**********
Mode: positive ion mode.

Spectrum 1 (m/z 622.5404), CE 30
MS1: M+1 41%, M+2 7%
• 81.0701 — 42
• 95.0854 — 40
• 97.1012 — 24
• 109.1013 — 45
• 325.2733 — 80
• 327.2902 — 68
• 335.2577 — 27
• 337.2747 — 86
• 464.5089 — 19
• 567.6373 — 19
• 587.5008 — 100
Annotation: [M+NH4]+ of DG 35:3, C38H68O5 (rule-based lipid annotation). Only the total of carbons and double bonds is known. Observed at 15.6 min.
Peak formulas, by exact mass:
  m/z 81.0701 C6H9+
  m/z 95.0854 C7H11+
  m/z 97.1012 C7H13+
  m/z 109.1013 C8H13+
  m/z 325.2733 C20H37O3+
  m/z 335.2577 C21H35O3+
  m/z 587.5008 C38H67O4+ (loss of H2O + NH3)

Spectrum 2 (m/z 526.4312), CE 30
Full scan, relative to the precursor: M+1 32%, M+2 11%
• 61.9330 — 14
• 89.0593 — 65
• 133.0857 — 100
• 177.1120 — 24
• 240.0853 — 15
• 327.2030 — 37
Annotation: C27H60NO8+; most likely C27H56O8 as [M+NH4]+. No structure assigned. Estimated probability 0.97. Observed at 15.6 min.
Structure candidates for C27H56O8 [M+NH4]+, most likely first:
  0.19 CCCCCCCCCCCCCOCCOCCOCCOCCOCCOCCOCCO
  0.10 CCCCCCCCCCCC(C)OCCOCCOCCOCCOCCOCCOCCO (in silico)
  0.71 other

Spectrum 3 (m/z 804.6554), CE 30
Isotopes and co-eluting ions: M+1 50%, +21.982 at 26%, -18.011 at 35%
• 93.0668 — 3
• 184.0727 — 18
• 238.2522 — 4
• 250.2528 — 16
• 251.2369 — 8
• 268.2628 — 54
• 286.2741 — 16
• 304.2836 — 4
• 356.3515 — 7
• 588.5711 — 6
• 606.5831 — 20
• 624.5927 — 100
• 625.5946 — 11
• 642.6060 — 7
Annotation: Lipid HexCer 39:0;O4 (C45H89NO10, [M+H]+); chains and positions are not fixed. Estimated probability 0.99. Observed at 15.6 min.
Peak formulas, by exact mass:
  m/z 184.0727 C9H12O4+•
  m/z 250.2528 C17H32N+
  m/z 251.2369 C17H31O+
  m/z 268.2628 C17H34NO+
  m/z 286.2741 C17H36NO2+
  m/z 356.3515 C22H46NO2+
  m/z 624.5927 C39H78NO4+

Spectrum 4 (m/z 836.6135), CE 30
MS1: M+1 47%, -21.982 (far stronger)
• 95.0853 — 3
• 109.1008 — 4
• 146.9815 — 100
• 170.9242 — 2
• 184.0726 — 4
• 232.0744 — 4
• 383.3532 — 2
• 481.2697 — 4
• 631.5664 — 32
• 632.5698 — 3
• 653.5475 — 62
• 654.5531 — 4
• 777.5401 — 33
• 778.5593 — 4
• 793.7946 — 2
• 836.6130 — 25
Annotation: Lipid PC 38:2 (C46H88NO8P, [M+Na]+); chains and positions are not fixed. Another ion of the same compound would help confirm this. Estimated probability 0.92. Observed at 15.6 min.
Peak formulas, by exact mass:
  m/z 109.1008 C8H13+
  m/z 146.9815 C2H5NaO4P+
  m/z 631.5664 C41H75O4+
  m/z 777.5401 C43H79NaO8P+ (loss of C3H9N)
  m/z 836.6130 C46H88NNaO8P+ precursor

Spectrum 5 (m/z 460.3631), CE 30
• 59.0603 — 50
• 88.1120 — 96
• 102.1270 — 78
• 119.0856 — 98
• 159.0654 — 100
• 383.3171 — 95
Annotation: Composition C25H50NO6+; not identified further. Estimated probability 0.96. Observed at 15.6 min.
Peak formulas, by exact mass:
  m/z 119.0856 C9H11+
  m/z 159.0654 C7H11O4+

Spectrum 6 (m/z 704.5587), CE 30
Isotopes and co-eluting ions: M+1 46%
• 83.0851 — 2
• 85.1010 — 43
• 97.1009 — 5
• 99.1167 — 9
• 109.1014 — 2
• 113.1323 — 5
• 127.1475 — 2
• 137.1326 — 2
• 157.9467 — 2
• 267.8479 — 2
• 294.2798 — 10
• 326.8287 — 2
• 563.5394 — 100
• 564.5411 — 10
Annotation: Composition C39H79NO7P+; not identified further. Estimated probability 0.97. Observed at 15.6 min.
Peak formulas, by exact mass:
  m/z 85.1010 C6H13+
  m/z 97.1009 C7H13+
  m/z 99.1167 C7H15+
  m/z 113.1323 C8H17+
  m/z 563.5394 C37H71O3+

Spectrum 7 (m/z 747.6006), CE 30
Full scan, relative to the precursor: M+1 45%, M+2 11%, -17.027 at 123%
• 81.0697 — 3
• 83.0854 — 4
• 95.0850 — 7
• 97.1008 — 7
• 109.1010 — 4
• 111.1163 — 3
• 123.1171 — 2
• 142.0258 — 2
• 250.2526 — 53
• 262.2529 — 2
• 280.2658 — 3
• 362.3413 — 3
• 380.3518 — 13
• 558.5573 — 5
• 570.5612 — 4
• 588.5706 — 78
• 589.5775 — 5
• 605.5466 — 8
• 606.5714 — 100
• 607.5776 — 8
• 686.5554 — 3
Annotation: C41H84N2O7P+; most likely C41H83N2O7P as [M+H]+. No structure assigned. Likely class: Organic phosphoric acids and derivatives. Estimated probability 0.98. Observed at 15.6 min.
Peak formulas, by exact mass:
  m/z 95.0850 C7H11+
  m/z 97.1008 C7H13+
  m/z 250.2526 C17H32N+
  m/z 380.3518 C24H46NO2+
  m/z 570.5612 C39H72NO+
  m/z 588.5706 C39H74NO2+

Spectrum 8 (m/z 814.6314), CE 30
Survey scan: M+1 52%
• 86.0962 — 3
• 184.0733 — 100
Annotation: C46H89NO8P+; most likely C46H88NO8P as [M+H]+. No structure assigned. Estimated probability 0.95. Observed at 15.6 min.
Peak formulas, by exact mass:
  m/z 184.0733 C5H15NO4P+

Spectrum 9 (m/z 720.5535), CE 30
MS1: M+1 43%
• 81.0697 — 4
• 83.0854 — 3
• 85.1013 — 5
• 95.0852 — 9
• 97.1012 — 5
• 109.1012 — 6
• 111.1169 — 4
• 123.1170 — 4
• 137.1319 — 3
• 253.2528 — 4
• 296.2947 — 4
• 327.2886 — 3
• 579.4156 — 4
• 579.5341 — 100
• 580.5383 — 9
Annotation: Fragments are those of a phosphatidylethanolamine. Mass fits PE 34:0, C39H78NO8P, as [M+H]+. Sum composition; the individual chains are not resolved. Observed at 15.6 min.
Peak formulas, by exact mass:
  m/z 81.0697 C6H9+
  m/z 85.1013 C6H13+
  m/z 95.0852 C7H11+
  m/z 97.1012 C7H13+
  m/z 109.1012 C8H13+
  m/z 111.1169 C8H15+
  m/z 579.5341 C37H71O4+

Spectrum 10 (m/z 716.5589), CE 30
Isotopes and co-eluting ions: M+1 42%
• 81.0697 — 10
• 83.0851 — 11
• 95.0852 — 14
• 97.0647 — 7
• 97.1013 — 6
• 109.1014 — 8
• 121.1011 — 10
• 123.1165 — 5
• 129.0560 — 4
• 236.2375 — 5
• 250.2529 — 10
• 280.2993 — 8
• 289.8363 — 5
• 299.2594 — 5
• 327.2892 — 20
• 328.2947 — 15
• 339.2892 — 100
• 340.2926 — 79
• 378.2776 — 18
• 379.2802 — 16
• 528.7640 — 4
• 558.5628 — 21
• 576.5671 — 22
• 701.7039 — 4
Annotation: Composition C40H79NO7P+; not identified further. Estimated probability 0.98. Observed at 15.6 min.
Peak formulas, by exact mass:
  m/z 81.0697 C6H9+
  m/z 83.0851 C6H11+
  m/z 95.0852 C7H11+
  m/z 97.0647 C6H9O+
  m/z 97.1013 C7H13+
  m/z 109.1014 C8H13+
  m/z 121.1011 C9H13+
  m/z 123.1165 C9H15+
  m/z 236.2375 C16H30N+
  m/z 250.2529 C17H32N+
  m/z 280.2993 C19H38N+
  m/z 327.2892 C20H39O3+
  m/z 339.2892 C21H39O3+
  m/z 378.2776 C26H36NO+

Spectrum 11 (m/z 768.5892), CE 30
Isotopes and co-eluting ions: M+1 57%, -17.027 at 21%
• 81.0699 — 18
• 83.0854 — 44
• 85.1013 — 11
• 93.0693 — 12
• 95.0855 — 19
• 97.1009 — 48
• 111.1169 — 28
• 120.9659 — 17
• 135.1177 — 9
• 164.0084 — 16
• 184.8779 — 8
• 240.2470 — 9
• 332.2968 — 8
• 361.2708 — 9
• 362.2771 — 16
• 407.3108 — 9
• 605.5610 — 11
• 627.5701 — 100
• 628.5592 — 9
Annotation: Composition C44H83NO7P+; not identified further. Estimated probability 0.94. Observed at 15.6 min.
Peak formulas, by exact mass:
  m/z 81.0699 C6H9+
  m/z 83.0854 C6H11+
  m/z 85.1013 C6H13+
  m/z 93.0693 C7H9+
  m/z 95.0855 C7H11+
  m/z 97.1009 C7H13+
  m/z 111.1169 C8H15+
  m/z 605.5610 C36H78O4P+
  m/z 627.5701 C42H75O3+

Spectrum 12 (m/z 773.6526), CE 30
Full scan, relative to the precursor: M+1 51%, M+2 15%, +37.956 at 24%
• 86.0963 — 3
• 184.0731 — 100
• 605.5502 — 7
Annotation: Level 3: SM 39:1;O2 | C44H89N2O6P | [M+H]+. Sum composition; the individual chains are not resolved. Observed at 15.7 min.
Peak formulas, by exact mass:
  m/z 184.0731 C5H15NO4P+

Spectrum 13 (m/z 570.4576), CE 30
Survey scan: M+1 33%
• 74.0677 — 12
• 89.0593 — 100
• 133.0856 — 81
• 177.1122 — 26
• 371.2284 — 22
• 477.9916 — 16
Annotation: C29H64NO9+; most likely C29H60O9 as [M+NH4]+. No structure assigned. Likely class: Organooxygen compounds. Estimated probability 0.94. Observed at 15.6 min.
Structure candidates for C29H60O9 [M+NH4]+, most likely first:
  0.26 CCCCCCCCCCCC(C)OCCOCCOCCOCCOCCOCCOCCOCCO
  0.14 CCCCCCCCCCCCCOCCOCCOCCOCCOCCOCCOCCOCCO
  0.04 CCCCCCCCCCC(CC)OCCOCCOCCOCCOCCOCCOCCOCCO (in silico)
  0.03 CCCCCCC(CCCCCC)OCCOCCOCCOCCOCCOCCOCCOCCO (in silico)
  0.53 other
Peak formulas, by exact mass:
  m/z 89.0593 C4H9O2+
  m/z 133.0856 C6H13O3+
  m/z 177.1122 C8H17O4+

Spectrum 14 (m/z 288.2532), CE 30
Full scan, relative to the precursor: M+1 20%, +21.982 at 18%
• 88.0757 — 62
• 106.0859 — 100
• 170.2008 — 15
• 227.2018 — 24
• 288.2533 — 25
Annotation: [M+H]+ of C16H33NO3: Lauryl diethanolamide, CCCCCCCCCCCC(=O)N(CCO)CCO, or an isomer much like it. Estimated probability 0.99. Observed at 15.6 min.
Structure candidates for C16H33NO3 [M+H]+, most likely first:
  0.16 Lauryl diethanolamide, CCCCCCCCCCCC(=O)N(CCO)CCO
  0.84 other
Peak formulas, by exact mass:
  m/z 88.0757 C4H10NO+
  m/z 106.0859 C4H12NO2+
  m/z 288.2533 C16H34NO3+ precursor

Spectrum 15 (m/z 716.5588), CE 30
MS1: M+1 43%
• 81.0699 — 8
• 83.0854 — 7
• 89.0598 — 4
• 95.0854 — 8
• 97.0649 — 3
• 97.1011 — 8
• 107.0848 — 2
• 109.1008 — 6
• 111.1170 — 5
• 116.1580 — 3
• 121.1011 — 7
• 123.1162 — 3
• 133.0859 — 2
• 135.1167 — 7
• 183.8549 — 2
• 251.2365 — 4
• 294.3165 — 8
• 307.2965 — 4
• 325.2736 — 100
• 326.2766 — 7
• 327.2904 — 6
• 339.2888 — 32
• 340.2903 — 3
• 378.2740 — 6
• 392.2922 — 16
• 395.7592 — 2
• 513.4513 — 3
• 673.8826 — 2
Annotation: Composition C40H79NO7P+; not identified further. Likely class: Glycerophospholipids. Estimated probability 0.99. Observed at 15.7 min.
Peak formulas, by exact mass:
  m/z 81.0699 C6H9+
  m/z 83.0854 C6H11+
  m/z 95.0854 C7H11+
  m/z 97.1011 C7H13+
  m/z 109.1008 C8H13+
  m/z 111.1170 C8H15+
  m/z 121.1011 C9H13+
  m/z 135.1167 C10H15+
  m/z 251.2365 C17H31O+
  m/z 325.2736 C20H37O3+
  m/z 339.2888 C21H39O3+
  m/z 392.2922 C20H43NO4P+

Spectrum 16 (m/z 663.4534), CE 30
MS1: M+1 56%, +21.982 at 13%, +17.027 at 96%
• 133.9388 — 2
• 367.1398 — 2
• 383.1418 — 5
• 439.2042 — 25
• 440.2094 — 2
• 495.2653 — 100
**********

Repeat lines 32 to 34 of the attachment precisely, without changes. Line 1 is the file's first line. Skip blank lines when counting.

Annotation: C27H60NO8+; most likely C27H56O8 as [M+NH4]+. No structure assigned. Estimated probability 0.97. Observed at 15.6 min.
Structure candidates for C27H56O8 [M+NH4]+, most likely first:
  0.19 CCCCCCCCCCCCCOCCOCCOCCOCCOCCOCCOCCO